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[Editorial] Poverty of Korea`s Elderly

Posted September. 02, 2009 05:02,   


The domestic poverty rate for people aged 65 or over is 45.1 percent, the highest among member countries of the Organization for Economic Cooperation and Development. This means nearly half of the elderly in the country are in abject poverty, living on less than half the median income. Under such a condition, Korea is surely not on the threshold of becoming an advanced country. The suicide rate of Korea’s elderly is the highest in the world and has everything to do with the high poverty among senior citizens.

The number of senior citizens in the country exceeded five million last year, comprising 10.3 percent of the population. As Koreans are no longer willing to support their parents in their old age, a functioning social safety net for the elderly is badly needed. Helping the elderly should top the government agenda in this regard.

According to OECD data on pension, Korean senior citizens earn 42.1 percent of their average incomes before retirement, including pension, much lower than the OECD average of 59 percent. The low income is attributed to lack of jobs for the elderly and a weak pension system. Worse, the elderly poor are not entitled to pension.

Poverty in old age means illness and loneliness for the victims and a growing burden for the government. Poor senior citizens strain the health care system because they frequently seek medical attention. If not supported by their relatives, they should get government assistance. For this reason, the government should urgently take up the task of reducing the number of the elderly poor if it wants to enhance national competitiveness.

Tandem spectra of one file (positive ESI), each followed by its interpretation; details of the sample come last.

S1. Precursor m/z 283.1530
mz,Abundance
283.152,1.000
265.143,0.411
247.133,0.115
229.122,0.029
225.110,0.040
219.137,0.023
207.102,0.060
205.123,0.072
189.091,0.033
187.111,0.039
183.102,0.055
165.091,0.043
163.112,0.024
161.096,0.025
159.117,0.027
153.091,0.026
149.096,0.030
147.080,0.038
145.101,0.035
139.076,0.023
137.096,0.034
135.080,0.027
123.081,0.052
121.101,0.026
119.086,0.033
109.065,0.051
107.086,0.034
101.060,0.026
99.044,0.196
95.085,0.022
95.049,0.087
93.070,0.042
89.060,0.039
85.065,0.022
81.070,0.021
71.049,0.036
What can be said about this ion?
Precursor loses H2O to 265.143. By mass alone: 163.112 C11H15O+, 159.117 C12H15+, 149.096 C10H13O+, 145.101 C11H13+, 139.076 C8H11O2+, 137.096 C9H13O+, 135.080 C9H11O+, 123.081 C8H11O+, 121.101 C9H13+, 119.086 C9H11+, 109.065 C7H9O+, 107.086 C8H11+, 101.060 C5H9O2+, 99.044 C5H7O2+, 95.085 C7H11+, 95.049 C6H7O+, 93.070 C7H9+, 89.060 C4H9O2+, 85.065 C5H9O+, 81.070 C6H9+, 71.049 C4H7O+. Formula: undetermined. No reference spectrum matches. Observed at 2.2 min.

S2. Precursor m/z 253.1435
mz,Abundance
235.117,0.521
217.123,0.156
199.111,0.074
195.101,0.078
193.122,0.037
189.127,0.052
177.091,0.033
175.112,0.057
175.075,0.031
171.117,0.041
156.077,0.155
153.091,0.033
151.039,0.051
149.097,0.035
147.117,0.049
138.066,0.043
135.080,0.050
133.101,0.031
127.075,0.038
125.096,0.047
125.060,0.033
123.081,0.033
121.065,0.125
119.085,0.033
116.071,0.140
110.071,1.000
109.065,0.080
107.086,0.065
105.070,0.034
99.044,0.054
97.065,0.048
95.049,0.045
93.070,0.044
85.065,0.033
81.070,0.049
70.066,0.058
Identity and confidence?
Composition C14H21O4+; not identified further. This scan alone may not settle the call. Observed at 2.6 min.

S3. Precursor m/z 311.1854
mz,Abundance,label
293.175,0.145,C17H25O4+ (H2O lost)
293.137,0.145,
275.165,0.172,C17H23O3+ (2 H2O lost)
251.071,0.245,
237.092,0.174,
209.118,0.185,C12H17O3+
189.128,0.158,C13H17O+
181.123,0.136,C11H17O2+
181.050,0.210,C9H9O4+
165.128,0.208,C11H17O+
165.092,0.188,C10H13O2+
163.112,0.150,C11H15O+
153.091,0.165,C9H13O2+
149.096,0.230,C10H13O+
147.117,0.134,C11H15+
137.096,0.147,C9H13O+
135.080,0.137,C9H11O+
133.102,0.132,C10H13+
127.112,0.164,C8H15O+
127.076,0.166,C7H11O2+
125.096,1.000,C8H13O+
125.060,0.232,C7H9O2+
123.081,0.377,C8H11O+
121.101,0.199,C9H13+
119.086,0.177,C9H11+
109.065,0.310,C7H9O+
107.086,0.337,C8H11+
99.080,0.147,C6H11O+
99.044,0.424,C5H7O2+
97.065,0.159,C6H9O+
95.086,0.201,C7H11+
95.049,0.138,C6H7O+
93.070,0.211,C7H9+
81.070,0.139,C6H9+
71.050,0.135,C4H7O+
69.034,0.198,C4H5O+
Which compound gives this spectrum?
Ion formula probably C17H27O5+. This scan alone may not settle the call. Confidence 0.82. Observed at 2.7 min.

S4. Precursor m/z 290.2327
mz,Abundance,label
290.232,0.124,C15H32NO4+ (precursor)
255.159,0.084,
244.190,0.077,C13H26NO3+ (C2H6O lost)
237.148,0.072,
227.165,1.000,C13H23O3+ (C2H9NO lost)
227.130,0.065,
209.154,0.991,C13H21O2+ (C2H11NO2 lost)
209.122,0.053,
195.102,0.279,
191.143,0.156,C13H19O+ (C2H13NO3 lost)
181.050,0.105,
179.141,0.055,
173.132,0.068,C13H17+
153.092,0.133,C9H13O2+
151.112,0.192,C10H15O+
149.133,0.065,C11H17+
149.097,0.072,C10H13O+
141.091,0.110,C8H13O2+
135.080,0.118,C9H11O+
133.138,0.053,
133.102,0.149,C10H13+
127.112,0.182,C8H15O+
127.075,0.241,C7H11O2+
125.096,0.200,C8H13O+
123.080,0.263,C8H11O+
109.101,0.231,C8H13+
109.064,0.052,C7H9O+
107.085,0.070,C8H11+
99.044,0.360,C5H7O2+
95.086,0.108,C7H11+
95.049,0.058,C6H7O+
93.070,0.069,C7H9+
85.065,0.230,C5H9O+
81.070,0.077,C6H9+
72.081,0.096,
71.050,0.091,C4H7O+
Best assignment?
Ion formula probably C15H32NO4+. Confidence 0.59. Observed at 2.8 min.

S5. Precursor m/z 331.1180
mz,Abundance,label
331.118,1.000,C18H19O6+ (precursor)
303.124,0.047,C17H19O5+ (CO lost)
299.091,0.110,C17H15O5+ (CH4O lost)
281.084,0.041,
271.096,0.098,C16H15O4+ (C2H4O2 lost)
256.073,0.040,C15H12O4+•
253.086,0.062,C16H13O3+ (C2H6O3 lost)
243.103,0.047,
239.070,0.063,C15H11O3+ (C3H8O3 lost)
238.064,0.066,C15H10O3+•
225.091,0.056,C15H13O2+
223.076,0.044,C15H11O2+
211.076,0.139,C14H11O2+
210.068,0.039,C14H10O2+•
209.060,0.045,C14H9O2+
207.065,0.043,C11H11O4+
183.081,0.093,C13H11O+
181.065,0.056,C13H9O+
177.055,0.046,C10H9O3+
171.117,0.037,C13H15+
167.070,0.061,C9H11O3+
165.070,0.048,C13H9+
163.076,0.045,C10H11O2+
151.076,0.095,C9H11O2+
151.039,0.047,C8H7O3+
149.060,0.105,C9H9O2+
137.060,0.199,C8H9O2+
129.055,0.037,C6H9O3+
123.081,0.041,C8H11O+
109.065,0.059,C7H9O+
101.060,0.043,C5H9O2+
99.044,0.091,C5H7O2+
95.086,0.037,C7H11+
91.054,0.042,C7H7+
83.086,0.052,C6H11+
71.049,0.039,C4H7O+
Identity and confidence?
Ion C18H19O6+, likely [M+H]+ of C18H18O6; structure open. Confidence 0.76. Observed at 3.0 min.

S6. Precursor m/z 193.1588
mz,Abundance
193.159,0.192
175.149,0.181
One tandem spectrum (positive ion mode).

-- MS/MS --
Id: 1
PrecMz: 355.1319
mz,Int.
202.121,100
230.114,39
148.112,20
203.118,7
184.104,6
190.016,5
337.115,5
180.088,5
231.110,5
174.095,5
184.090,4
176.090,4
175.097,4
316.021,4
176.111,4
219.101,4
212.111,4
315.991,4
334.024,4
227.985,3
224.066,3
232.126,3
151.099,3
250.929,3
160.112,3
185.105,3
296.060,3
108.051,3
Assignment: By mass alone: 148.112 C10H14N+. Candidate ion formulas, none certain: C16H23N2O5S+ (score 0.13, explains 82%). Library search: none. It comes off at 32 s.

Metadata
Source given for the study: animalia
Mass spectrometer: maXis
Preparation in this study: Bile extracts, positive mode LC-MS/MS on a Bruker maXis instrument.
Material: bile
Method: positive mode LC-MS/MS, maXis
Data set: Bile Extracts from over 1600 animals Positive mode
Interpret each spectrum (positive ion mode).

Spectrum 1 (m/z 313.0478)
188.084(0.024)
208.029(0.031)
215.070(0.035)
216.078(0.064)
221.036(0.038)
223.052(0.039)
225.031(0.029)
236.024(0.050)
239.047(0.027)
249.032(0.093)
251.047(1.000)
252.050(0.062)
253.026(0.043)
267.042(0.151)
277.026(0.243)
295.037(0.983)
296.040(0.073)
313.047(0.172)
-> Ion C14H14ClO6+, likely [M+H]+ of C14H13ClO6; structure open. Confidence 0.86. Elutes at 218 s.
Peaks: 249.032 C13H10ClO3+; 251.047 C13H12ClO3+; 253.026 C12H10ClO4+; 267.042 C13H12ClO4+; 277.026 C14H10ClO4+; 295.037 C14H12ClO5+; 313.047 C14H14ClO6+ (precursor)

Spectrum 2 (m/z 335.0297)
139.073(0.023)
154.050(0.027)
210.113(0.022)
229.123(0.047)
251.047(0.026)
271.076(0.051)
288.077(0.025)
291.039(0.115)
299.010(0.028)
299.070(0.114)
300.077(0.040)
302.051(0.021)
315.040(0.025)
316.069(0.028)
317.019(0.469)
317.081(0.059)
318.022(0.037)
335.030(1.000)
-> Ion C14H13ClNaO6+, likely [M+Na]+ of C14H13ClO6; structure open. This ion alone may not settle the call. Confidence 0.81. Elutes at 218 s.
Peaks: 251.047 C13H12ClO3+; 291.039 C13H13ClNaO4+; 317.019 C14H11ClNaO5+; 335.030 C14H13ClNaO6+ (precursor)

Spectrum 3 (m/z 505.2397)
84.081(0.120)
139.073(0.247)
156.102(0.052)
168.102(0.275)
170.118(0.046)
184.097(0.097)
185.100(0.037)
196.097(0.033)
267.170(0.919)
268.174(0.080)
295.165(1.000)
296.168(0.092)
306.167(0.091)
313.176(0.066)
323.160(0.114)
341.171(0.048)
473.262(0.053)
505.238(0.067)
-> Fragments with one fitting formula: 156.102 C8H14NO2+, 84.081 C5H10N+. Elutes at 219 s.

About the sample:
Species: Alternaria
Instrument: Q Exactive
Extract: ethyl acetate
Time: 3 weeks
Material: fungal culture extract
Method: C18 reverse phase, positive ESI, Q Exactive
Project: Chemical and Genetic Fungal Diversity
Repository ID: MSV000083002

Senior citizens today are different from those in the past in that they are healthier and more educated. They want to work as long as their health allows. The domestic health care system can benefit from working senior citizens in light of their relative health. So giving them jobs is the best social safety net for them.

As the job market for the elderly expands, an institutional and social environment conducive to the working elderly is needed by introducing a wage peak system and expanding networks for employment of the silver generation. Instead of providing unconditional welfare to the elderly, the government should focus on training programs and job creation appropriate for the age group. To support the aging population, the ranks of the younger workforce should also increase. As the country’s rapidly aging population inevitably weakens economic vitality, raising the country’s birth rate, which is the world’s lowest, is another major solution to the problems stemming from the aging population.

Because of limitations in state support, however, the elderly themselves must make adequate preparations for their later years.